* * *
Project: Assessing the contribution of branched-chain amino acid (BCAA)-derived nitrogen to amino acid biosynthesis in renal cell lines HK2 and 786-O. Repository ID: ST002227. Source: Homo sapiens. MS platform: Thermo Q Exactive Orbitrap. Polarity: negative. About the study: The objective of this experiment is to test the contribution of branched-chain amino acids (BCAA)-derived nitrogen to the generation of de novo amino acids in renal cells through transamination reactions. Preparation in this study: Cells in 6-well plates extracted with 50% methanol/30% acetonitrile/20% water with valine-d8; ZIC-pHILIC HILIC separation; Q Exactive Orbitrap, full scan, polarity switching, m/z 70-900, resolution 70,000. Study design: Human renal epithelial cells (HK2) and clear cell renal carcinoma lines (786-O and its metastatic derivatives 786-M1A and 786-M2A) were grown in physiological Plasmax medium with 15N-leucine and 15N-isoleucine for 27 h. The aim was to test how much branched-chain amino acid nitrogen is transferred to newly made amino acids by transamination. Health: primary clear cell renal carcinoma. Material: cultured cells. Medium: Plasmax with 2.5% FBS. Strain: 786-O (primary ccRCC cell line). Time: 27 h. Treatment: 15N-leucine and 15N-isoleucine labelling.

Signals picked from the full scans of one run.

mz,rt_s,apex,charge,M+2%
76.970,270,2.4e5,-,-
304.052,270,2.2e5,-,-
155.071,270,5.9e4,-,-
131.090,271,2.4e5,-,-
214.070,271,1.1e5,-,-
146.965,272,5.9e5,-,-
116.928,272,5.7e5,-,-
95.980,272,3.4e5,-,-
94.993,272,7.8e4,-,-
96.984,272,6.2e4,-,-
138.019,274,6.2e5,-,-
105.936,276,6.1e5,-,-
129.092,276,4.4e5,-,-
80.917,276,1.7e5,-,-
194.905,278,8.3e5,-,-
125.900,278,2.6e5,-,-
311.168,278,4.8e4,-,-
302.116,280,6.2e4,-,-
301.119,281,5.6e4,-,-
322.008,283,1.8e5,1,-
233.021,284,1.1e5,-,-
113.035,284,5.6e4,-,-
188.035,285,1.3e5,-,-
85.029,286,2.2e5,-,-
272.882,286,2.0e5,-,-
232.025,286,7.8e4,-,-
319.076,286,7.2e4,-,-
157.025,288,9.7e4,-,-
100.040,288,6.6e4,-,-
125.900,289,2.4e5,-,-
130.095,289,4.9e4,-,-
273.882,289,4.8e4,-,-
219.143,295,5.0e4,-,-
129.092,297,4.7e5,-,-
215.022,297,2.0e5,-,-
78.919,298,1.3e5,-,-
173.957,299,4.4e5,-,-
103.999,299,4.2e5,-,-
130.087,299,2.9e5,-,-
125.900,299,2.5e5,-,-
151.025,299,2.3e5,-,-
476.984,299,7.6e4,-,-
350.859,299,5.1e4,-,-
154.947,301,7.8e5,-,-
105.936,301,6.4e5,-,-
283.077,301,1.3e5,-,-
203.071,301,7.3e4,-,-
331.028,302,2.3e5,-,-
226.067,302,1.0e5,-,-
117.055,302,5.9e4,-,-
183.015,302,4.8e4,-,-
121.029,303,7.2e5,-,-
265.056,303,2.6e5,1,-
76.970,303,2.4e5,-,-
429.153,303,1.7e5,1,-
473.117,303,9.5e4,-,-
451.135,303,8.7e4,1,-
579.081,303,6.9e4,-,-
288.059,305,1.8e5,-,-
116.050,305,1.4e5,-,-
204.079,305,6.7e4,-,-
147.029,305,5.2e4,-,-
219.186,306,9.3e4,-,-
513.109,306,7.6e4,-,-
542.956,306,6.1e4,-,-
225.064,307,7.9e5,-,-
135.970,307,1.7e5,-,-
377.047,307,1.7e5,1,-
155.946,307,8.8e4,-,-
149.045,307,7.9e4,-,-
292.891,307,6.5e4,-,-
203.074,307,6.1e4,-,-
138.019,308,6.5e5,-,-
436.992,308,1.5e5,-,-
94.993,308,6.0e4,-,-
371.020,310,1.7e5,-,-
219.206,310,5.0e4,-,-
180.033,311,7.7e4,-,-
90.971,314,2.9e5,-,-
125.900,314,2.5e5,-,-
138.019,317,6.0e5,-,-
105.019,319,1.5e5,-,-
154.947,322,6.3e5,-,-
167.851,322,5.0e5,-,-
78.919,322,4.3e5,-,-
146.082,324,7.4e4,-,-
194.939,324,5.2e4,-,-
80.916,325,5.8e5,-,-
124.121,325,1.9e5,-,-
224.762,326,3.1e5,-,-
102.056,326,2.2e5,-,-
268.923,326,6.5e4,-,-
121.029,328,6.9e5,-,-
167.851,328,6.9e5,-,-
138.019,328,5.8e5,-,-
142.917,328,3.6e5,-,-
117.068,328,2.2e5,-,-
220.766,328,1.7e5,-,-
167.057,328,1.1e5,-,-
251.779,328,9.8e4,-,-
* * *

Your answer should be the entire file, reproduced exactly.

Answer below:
Project: Assessing the contribution of branched-chain amino acid (BCAA)-derived nitrogen to amino acid biosynthesis in renal cell lines HK2 and 786-O. Repository ID: ST002227. Source: Homo sapiens. MS platform: Thermo Q Exactive Orbitrap. Polarity: negative. About the study: The objective of this experiment is to test the contribution of branched-chain amino acids (BCAA)-derived nitrogen to the generation of de novo amino acids in renal cells through transamination reactions. Preparation in this study: Cells in 6-well plates extracted with 50% methanol/30% acetonitrile/20% water with valine-d8; ZIC-pHILIC HILIC separation; Q Exactive Orbitrap, full scan, polarity switching, m/z 70-900, resolution 70,000. Study design: Human renal epithelial cells (HK2) and clear cell renal carcinoma lines (786-O and its metastatic derivatives 786-M1A and 786-M2A) were grown in physiological Plasmax medium with 15N-leucine and 15N-isoleucine for 27 h. The aim was to test how much branched-chain amino acid nitrogen is transferred to newly made amino acids by transamination. Health: primary clear cell renal carcinoma. Material: cultured cells. Medium: Plasmax with 2.5% FBS. Strain: 786-O (primary ccRCC cell line). Time: 27 h. Treatment: 15N-leucine and 15N-isoleucine labelling.

Signals picked from the full scans of one run.

mz,rt_s,apex,charge,M+2%
76.970,270,2.4e5,-,-
304.052,270,2.2e5,-,-
155.071,270,5.9e4,-,-
131.090,271,2.4e5,-,-
214.070,271,1.1e5,-,-
146.965,272,5.9e5,-,-
116.928,272,5.7e5,-,-
95.980,272,3.4e5,-,-
94.993,272,7.8e4,-,-
96.984,272,6.2e4,-,-
138.019,274,6.2e5,-,-
105.936,276,6.1e5,-,-
129.092,276,4.4e5,-,-
80.917,276,1.7e5,-,-
194.905,278,8.3e5,-,-
125.900,278,2.6e5,-,-
311.168,278,4.8e4,-,-
302.116,280,6.2e4,-,-
301.119,281,5.6e4,-,-
322.008,283,1.8e5,1,-
233.021,284,1.1e5,-,-
113.035,284,5.6e4,-,-
188.035,285,1.3e5,-,-
85.029,286,2.2e5,-,-
272.882,286,2.0e5,-,-
232.025,286,7.8e4,-,-
319.076,286,7.2e4,-,-
157.025,288,9.7e4,-,-
100.040,288,6.6e4,-,-
125.900,289,2.4e5,-,-
130.095,289,4.9e4,-,-
273.882,289,4.8e4,-,-
219.143,295,5.0e4,-,-
129.092,297,4.7e5,-,-
215.022,297,2.0e5,-,-
78.919,298,1.3e5,-,-
173.957,299,4.4e5,-,-
103.999,299,4.2e5,-,-
130.087,299,2.9e5,-,-
125.900,299,2.5e5,-,-
151.025,299,2.3e5,-,-
476.984,299,7.6e4,-,-
350.859,299,5.1e4,-,-
154.947,301,7.8e5,-,-
105.936,301,6.4e5,-,-
283.077,301,1.3e5,-,-
203.071,301,7.3e4,-,-
331.028,302,2.3e5,-,-
226.067,302,1.0e5,-,-
117.055,302,5.9e4,-,-
183.015,302,4.8e4,-,-
121.029,303,7.2e5,-,-
265.056,303,2.6e5,1,-
76.970,303,2.4e5,-,-
429.153,303,1.7e5,1,-
473.117,303,9.5e4,-,-
451.135,303,8.7e4,1,-
579.081,303,6.9e4,-,-
288.059,305,1.8e5,-,-
116.050,305,1.4e5,-,-
204.079,305,6.7e4,-,-
147.029,305,5.2e4,-,-
219.186,306,9.3e4,-,-
513.109,306,7.6e4,-,-
542.956,306,6.1e4,-,-
225.064,307,7.9e5,-,-
135.970,307,1.7e5,-,-
377.047,307,1.7e5,1,-
155.946,307,8.8e4,-,-
149.045,307,7.9e4,-,-
292.891,307,6.5e4,-,-
203.074,307,6.1e4,-,-
138.019,308,6.5e5,-,-
436.992,308,1.5e5,-,-
94.993,308,6.0e4,-,-
371.020,310,1.7e5,-,-
219.206,310,5.0e4,-,-
180.033,311,7.7e4,-,-
90.971,314,2.9e5,-,-
125.900,314,2.5e5,-,-
138.019,317,6.0e5,-,-
105.019,319,1.5e5,-,-
154.947,322,6.3e5,-,-
167.851,322,5.0e5,-,-
78.919,322,4.3e5,-,-
146.082,324,7.4e4,-,-
194.939,324,5.2e4,-,-
80.916,325,5.8e5,-,-
124.121,325,1.9e5,-,-
224.762,326,3.1e5,-,-
102.056,326,2.2e5,-,-
268.923,326,6.5e4,-,-
121.029,328,6.9e5,-,-
167.851,328,6.9e5,-,-
138.019,328,5.8e5,-,-
142.917,328,3.6e5,-,-
117.068,328,2.2e5,-,-
220.766,328,1.7e5,-,-
167.057,328,1.1e5,-,-
251.779,328,9.8e4,-,-